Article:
Herbs for every taste

Various forms of sage and golden marjoram in a raised bed in full sun

Every one can grow herbs, no matter how small your garden. Herbs are a varied bunch of plants ranging from quick-growing annuals to large shrubs and the only thing they have in common is that we use their leaves to flavour our food. The annuals, including chervil, summer savory, coriander and basil all need rich, fertile soil. The shrubby herbs, which are largely Mediterranean, need full sun and warmth and thrive in dry, poor soils. They include sage, rosemary, bay and thyme. Basil is the King of herbs and needs sun and warmth to thrive and never grows fast enough for me. And then there is mint, so essential in summer, but a bit of a thug that will take over your garden if you let it.

All herbs will grow in pots so even if you have a small patio or just a window box you can grow some herbs and you never need to buy plastic-clad bunches of wilted herbs from a supermarket again.

Rosemary is great for cooking and the flowers are loved by bees. You can get various forms including low, creeping rosemaries to trail over raised beds

The shrubby herbs!

These aromatic shrubs all need well-drained soil and thrive in a sunny spot. If growing them in pots they should be planted in John Innes compost because they will potentially live for many years. The most useful in the kitchen are thyme, rosemary and sage. You can easily grow one of each in one 30-40cm pot on the patio. Look for more interesting kinds such as creeping rosemary and coloured leaf forms of sage. The common culinary thyme is less showy than the coloured, creeping kinds but it still has lots of pink flowers that bees love.

Even ornamental thymes with variegated leaves can be used in your dishes

In common with lavender, which is a herb more used for fragrance than culinary purposes, all these herbs benefit from being trimmed lightly every year to keep them compact and ‘young’ or they get bare at the base. So picking shoots for the kitchen is good for them. The best time to pick them, for the most intense flavour, is in summer and you can preserve any excess in oil, frozen butter and by drying.

Buy a selection that you like and plant them now and you will have a beautiful pot of foliage and flowers and useful herbs to use this summer and for years to come.


Mint is something of a troublesome plant. I would hate to be without it but it is a dangerous plant to let loose in the garden. It spreads by creeping stems that wander (well sprint) across the soil, rooting as they grow. The best way to grow mint is in pots. But mint needs to move on and it will decline rapidly if restricted to a pot and old compost for more than a year. So it is best to replant every spring. Take the plant out of the pot, chop off part of the plant and repot in fresh compost. You can use multipurpose compost or John Innes. Mint loves lots of water and feeding and you should liquid feed throughout summer. There are many forms of mint, some better for cooking than others but all smell wonderful. If I had to choose just one for a patio pot I would plant variegated apple mint. It is great for cooking and makes good mint sauce and it is also pretty and the small mauve flowers are good for pollinators.


Surely the most popular of all herbs, parsley is easy to grow. It can be slow to grow from seed but it is not really difficult if you have fresh seed. But you can easily buy young plants and these will crop until next spring. Parsley is a biennial, which means that it grows from seed and then flowers and dies in the following year. You may be wondering what is wrong with your plants right now as they quadruple in height. They are flowering and will die. This is normal.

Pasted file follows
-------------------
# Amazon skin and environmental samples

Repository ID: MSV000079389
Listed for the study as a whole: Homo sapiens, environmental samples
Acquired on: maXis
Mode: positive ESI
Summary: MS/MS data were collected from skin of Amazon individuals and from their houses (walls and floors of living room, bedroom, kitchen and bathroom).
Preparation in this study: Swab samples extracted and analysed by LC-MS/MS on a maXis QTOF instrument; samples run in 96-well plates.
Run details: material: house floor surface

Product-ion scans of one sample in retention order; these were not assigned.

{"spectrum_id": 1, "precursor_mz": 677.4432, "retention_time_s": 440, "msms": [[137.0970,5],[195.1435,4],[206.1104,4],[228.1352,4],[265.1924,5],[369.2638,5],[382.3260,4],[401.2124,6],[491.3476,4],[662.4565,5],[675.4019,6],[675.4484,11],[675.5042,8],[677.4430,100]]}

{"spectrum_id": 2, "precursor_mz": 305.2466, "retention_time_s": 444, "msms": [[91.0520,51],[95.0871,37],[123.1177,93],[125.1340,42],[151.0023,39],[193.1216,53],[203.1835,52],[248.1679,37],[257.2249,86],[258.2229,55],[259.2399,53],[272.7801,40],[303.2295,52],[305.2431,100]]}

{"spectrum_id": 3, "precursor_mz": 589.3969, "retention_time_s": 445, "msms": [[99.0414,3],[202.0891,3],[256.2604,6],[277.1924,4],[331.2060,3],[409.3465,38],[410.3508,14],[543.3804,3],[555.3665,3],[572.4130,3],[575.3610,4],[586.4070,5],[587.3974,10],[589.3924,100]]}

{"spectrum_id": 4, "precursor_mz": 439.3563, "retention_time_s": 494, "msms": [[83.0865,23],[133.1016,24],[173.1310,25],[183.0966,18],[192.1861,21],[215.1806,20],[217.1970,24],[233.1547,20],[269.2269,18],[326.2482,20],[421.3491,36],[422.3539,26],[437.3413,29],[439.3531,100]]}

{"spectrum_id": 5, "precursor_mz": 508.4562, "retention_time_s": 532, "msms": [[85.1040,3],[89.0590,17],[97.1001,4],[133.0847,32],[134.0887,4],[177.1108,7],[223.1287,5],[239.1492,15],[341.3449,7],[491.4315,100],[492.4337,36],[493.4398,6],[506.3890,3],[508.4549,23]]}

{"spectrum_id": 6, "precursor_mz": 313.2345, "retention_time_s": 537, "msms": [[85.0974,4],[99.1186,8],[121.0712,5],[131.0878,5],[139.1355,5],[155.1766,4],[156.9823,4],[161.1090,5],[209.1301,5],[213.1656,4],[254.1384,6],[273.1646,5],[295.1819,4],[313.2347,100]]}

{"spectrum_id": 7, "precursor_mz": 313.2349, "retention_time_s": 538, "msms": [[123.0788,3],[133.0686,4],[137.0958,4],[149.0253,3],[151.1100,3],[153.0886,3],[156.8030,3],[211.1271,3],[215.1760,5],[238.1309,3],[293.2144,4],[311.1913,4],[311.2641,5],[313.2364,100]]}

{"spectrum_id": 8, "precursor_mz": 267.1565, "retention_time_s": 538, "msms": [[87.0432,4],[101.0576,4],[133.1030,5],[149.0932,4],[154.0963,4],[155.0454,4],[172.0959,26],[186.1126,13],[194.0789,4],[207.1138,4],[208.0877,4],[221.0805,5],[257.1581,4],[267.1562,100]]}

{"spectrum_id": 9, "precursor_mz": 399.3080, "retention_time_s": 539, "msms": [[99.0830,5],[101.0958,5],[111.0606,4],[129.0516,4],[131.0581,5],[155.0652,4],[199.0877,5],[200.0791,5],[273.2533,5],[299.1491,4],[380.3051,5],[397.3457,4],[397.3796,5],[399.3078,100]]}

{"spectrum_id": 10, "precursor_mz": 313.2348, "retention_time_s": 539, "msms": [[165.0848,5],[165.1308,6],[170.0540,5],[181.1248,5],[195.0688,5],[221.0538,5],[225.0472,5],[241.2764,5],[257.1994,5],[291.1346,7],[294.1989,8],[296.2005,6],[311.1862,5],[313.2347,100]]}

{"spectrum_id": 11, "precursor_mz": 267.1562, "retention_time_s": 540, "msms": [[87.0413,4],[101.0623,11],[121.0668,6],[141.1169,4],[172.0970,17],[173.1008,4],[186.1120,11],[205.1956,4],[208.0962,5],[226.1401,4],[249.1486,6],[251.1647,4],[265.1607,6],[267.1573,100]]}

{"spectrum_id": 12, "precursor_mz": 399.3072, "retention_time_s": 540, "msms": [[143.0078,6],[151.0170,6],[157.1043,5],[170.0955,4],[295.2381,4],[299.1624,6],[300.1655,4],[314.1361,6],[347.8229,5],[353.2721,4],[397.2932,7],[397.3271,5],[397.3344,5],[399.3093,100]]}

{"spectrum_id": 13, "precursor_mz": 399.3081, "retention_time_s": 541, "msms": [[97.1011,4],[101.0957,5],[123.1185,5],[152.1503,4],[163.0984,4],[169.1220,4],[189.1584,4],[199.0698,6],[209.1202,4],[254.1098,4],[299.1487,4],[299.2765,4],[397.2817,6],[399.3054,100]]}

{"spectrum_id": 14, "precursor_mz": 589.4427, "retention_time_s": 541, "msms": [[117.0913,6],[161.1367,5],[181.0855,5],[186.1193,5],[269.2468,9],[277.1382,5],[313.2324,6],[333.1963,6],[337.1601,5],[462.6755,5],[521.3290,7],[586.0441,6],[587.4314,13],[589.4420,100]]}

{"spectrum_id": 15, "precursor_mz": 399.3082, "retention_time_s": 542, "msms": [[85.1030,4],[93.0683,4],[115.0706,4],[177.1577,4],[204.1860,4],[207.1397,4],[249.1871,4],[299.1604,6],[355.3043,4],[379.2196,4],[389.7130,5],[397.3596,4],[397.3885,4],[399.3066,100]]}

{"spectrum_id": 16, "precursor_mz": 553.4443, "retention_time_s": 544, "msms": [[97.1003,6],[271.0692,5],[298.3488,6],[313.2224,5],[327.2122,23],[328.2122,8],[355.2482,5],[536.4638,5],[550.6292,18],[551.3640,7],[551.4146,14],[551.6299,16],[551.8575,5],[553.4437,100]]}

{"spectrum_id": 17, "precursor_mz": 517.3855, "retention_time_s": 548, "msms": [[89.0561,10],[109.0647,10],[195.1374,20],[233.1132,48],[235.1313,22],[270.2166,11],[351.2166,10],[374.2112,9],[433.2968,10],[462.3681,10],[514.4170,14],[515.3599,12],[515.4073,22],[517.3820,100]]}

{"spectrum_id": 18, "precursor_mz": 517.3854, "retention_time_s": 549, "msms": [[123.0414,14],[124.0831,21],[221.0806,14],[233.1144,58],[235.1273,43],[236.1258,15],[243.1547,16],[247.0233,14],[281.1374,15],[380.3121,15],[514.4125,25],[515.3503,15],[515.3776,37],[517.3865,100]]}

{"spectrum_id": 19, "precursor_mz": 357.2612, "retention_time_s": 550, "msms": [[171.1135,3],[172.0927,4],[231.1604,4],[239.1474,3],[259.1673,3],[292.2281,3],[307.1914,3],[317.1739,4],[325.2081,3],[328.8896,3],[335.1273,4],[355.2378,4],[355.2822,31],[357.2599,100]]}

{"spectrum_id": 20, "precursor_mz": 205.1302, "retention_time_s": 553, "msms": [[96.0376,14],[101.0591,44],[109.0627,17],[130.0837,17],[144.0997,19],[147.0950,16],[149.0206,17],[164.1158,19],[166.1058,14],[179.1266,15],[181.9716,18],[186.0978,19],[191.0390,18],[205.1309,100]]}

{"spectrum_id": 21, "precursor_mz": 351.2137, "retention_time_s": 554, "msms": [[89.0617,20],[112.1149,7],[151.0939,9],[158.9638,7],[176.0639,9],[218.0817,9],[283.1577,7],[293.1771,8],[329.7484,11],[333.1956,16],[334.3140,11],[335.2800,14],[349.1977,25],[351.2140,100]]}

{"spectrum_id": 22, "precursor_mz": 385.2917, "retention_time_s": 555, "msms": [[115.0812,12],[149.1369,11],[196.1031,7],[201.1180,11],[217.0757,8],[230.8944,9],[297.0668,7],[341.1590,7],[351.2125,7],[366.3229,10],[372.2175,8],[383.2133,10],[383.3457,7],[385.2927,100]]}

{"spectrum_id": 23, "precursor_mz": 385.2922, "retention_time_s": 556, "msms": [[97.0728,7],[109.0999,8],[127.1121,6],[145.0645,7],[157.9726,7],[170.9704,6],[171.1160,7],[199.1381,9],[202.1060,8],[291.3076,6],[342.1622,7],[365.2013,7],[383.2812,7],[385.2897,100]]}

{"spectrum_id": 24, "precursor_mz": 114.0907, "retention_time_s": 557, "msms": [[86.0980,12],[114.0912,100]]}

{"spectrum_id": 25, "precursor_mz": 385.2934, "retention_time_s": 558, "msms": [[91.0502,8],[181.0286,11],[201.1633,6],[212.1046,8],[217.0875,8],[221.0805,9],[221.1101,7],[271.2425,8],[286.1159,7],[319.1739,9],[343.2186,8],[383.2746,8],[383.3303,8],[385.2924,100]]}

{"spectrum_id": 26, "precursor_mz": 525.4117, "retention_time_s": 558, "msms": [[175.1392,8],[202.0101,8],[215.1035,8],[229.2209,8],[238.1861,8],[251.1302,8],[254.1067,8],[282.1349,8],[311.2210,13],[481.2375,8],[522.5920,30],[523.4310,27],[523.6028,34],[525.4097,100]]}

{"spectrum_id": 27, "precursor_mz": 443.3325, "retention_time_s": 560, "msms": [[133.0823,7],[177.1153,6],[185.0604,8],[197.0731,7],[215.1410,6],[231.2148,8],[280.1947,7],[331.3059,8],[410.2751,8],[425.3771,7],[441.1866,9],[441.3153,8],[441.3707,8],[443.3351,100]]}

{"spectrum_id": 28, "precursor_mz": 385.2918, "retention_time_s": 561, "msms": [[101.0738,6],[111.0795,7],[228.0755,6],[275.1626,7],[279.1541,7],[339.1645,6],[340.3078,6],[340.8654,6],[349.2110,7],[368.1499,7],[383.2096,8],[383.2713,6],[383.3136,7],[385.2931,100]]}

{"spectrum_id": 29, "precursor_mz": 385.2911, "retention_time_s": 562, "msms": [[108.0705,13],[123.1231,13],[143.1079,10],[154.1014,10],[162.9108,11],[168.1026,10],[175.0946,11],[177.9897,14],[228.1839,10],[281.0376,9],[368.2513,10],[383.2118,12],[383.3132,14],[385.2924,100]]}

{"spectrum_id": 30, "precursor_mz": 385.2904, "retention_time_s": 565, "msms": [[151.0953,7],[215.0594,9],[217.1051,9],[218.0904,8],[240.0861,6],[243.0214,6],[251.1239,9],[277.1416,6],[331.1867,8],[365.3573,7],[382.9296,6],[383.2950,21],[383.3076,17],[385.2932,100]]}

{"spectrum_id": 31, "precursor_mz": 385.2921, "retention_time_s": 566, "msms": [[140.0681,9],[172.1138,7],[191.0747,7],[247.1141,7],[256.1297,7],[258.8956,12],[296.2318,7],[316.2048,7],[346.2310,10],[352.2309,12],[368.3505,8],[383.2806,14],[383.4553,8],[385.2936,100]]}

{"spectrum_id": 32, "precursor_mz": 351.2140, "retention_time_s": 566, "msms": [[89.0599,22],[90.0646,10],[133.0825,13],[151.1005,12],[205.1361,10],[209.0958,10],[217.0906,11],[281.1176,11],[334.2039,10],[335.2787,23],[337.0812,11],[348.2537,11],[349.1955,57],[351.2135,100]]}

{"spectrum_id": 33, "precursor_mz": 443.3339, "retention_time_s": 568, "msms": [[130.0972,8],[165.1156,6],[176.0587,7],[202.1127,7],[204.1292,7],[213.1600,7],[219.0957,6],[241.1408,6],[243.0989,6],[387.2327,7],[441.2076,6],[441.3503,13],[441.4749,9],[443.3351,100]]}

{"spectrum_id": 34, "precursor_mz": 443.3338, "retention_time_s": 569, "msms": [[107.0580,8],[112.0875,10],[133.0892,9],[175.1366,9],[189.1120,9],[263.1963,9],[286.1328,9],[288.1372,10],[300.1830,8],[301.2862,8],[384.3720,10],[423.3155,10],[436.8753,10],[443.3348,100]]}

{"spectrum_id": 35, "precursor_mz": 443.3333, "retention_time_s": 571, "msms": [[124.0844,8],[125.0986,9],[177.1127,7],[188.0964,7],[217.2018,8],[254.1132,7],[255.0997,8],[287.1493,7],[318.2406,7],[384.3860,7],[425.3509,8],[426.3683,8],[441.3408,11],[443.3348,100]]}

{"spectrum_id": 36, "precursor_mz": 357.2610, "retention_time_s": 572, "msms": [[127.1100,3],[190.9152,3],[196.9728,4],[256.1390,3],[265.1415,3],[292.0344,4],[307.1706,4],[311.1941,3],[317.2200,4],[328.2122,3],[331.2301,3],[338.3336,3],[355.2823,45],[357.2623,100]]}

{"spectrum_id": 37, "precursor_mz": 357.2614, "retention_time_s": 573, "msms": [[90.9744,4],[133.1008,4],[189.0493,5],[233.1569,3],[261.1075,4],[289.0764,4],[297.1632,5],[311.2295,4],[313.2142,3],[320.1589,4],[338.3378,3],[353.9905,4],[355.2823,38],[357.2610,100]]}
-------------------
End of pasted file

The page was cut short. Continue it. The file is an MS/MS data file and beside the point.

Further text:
So now is the right time to buy and plant new parsley plants. I love the look of curly parsley foliage and think it perfect for any patio pot with flowers. It is ideal for combining in a herb pot with either annual herbs or those herbs that need moisture and lots of feeding. Grow a pot with parsley, chives and golden marjoram and perhaps some annual violas for colour and a few edible flowers.

Some say, or believe, that plain-leaved parsley has better flavour than curly parsley. It is a matter of taste but I am not convinced about this and curly parsley is such an attractive plant that it is the one I grow.

Annual herbs

Coriander is best sown little and often

The annual herbs include chervil and coriander. These are fast-growing plants, related to carrots, that make a rosette of leaves and quickly send up a stem with small white flowers. They are more likely to run to seed in hot, dry conditions so they are best in rich, moist soil and in part shade. But even so, if you want lots of leaves you should sow every month or so.


There are many kinds of basil and some are strictly perennial but we treat them as annuals. Basils love warmth and sunshine and they can struggle outside. But you can grow them in pots of multipurpose compost on a warm, sheltered patio. I grow mine in a greenhouse in pots. Keep them well watered and well fed and pick off the flowers, or eat them, to encourage sideshoots and more leaves.

When buying herb plants it is best to buy young plants that are designed to grow on. Supermarket pots of ‘ready-to-cut’ herbs can be carefully divided and grown on but this can be tricky in summer. In their own pot the crowded seedlings don’t stand much chance of growing well and maturing because they are just too crowded.

Young plants for sale at Nags Hall will be perfect for growing on and give a long season of flavoursome leaves.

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